1. Eliminate Fire Hazards
There’s more to fire safety than simply hanging up a “no smoking” sign in the barn. It’s always a good idea to take stock and evaluate our barns and our safety precautions, because it’s easy to overlook simple things. Cobwebs, for instance, are surprisingly flammable and, once ignited, can rapidly spread flames throughout a barn. Be sure to vacuum or sweep your stable walls and ceilings whenever needed. Freshly-cut (uncured) hay has the potential to combust and shouldn’t be stored in the same building as your horses. Even obvious fire hazards can be easily overlooked if they’re common items we use around the barn everyday—gasoline cans, for instance. They’re essential for running our ATVs and other barn equipment, but these cans should never be stored—or even left briefly unattended—near the barn. Overkill? Not a bit.
2. Avoid Aisle Clutter
We’re all guilty of this one. We set down a bale of hay or a grooming box in the barn aisle “just for a second” and then forget to come back for it. We absentmindedly leave a stall pick, broom, saddle, or helmet on the floor and “temporarily” becomes a day or two. Besides the visual distraction and organization problems, minor clutter can also be a real safety issue. Items in the aisle have the potential to trip people or horses—or even spook horses. There’s also the chance of creating an aisle that is narrow and unsafe. It’s never a good idea to “just squeeze by” while leading a horse in an aisle that is too narrow—the possibility of being crushed is just too great. Instead, make it a rule and a habit to put away tack and other items immediately after use, and to have proper places to hang and store stable tools.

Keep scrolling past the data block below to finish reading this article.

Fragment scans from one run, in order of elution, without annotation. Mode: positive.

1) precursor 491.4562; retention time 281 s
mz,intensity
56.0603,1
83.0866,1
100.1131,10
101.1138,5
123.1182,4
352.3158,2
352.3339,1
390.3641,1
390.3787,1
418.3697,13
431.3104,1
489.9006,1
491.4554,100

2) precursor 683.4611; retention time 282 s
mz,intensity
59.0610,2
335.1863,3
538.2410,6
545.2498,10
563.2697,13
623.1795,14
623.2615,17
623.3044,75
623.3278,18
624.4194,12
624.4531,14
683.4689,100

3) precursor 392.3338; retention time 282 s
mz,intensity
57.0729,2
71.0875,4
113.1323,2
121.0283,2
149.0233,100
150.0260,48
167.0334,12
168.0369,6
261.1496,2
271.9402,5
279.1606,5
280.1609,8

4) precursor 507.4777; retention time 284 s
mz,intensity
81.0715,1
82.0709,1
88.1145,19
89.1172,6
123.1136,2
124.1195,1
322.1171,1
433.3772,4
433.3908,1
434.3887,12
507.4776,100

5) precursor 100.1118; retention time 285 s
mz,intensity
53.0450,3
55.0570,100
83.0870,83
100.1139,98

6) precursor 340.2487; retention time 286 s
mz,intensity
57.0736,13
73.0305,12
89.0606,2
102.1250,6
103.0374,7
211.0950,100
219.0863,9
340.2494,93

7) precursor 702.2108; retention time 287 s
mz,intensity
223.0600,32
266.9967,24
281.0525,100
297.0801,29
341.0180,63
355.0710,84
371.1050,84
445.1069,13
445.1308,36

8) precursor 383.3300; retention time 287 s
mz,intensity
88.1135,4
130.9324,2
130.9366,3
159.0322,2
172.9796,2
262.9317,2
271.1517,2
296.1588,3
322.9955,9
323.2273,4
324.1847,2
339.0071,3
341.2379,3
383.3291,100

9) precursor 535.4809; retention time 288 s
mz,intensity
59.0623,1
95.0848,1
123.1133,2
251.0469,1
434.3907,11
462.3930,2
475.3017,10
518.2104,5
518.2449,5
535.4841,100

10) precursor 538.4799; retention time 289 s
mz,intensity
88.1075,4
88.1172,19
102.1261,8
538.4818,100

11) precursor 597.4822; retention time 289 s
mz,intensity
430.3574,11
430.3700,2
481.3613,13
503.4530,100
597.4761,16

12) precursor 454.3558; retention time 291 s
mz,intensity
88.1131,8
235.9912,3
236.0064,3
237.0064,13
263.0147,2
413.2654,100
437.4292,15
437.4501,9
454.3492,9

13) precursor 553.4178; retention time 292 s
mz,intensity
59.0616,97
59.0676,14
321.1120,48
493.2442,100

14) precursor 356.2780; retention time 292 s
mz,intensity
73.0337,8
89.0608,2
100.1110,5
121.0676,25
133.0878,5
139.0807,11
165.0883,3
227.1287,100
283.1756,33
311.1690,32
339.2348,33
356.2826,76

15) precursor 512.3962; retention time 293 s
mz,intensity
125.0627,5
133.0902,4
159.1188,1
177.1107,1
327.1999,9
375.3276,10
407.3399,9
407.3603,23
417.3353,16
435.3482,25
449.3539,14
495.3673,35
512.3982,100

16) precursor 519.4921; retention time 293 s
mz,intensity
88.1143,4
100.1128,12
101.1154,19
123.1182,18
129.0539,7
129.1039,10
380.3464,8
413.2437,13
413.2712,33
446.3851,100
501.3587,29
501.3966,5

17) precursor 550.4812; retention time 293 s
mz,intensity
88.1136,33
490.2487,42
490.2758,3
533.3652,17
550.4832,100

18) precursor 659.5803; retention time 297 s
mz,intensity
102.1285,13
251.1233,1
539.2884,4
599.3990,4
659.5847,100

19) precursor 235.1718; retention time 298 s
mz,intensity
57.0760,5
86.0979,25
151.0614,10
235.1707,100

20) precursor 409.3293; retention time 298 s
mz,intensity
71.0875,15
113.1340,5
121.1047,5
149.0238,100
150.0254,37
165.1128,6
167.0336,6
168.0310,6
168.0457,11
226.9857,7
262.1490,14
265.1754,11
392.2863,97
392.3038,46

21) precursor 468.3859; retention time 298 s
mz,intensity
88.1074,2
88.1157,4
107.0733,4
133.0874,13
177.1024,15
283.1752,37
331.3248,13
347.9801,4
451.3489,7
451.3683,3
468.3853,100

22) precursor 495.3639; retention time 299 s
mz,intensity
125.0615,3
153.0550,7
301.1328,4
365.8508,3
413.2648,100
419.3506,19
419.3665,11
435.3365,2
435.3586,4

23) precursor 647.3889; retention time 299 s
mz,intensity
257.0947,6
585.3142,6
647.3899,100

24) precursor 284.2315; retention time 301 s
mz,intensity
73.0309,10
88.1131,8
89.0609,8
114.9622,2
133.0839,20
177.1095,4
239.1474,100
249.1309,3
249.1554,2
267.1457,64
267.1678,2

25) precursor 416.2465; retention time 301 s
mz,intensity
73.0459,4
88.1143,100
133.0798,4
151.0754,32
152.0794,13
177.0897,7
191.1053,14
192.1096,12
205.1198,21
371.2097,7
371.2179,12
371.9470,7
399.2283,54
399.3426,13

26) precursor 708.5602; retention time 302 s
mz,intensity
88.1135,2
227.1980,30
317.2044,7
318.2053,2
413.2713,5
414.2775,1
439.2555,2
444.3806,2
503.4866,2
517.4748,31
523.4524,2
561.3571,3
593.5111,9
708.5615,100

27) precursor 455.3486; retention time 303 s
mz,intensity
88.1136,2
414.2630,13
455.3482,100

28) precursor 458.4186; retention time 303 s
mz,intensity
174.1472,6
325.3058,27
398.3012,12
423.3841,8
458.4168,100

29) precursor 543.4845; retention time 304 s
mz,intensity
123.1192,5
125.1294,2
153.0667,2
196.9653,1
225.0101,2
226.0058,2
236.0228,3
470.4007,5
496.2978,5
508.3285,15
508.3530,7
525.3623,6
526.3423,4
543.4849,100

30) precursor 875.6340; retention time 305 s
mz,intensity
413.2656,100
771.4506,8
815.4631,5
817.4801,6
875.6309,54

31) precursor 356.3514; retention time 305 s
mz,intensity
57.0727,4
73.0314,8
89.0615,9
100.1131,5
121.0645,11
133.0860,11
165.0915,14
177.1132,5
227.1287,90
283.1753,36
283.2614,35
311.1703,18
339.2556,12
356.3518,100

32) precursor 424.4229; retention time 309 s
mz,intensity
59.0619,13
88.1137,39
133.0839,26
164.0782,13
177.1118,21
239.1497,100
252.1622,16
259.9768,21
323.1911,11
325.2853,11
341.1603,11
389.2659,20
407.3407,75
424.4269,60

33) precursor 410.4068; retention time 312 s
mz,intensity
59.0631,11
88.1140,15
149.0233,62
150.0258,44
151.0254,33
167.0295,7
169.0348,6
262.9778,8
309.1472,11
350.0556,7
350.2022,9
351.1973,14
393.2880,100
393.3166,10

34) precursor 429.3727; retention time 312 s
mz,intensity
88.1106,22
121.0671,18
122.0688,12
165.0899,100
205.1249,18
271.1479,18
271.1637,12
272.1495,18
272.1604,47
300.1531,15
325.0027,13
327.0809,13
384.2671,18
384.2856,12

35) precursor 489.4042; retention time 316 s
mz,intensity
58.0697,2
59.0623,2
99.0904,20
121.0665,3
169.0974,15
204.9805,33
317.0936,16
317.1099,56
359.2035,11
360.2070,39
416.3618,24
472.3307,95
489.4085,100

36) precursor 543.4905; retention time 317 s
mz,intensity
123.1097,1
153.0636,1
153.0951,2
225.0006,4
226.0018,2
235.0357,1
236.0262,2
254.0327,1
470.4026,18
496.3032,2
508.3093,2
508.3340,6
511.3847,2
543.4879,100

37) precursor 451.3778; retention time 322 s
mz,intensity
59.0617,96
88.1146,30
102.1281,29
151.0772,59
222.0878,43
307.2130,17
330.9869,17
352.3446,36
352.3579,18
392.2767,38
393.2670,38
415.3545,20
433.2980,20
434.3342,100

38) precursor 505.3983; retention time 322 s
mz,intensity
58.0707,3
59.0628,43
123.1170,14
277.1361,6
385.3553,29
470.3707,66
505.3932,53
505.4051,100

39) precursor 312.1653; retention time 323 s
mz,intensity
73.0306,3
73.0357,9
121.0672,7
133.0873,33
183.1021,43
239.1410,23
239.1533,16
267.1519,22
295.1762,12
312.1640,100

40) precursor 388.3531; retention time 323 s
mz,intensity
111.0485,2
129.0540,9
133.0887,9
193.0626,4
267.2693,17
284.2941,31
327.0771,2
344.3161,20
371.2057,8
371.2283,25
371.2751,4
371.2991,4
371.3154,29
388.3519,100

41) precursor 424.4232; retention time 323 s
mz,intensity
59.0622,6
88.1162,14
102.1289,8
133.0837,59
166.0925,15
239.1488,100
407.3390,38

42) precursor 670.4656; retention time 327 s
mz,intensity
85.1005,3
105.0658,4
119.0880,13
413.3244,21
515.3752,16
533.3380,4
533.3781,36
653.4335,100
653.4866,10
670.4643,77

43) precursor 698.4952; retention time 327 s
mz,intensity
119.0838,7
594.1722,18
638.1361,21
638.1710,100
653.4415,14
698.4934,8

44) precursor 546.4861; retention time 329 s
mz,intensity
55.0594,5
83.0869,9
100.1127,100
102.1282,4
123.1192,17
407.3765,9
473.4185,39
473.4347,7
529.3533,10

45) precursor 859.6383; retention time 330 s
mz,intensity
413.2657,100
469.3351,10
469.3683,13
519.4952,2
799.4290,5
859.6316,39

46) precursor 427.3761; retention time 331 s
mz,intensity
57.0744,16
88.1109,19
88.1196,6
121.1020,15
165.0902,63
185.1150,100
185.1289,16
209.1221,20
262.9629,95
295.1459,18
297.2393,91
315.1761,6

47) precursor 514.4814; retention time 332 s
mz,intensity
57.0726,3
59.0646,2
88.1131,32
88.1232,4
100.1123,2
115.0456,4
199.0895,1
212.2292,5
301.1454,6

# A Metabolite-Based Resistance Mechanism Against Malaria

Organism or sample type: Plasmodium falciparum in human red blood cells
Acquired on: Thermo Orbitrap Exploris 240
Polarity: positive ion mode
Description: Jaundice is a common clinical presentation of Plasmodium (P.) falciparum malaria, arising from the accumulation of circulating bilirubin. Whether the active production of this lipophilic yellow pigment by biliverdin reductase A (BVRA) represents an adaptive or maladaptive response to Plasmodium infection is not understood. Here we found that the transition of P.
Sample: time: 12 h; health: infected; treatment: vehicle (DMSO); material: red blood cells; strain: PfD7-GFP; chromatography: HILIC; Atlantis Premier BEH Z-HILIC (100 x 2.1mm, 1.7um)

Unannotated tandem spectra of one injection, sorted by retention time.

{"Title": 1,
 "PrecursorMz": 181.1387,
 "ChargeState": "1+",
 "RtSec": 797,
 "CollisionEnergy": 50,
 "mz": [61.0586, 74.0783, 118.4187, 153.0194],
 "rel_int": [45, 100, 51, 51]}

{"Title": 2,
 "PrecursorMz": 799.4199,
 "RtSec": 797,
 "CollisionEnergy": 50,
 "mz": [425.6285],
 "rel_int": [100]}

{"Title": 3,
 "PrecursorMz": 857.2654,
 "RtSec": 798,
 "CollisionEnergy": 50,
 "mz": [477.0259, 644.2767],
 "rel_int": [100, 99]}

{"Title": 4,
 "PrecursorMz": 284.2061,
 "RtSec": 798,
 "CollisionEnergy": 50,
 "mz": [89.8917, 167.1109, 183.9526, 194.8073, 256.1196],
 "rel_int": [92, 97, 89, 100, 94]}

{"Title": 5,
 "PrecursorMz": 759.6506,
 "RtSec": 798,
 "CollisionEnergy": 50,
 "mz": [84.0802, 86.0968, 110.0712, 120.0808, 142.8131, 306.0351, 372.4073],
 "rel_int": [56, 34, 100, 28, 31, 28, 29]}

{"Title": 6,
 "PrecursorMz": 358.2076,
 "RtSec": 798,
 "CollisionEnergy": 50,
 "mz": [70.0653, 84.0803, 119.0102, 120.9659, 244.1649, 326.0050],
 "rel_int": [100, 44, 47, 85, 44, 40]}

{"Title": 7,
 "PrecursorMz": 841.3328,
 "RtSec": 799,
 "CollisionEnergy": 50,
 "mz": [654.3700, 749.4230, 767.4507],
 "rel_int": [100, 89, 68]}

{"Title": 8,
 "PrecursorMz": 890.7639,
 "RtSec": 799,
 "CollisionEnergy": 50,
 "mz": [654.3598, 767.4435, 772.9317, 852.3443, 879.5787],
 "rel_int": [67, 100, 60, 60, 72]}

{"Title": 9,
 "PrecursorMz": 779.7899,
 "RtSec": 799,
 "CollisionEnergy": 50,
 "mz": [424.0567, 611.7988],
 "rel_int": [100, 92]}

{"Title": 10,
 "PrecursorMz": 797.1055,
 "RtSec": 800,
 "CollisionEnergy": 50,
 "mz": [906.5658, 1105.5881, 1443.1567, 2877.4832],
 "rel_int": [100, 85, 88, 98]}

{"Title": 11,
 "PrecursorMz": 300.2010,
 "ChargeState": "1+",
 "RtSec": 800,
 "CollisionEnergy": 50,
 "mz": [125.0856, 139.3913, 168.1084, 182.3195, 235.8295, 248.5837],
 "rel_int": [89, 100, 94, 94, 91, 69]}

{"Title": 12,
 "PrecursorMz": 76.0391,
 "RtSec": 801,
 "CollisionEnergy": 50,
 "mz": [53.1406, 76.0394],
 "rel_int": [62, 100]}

3. Skip Slippery Aisles
In addition to clutter in the aisles, it’s important to think about the aisle floors. During summer, some concrete floors can become slippery from humidity; in winter, melting snow can be slippery. In addition, a buildup of hay bits or other debris can become a slipping hazard over time, so a good sweeping schedule is key. For long-term problems with wet floors, you can try to increase the barn’s ventilation during summer and try to sweep away snow before it becomes a problem, or install rubber mats to minimize the possibility of slipping.
4. Discourage Dogs
Sometimes dogs and stables don’t mix very well. While it’s true that they can be a fine combination in some situations, a dog can also be one more unneeded distraction around young horses or at times when your horse is feeling spooky or fractious. Even well-behaved dogs that are used to being around the barn can become excited or unpredictable if the right situation presents itself. For these reasons, unless your dog is truly reliable, it’s probably better if he isn’t allowed to roam loose at the barn.
What are some of your favorite barn safety tips?
Liked this article? Here are more resources to help you keep a safe barn
Extinguish the Threat of Barn Fires
Horse Safety Fundamentals
Daniel Johnson is a freelance writer and professional photographer. He’s the author of several books, including How to Raise Horses: Everything You Need to Know, (Voyageur Press, 2014). Dan’s barn is home to Summer, a Welsh/TB cross, Orion, a Welsh Cob, and Mati and Amos, two Welsh Mountain Ponies. Dan has certainly never left anything in the barn aisle.
Good advise, should add, everyone at the stable should all work together for the good of the horses and themselves.
Great tips except about dogs. Rather discourage dogs I encourage good training of them and love to have them around. So do my horses!
Good safety tips; however, for a natural life style for a horse, it’s best to just have a pasture with a shelter (no barn or stable necessary).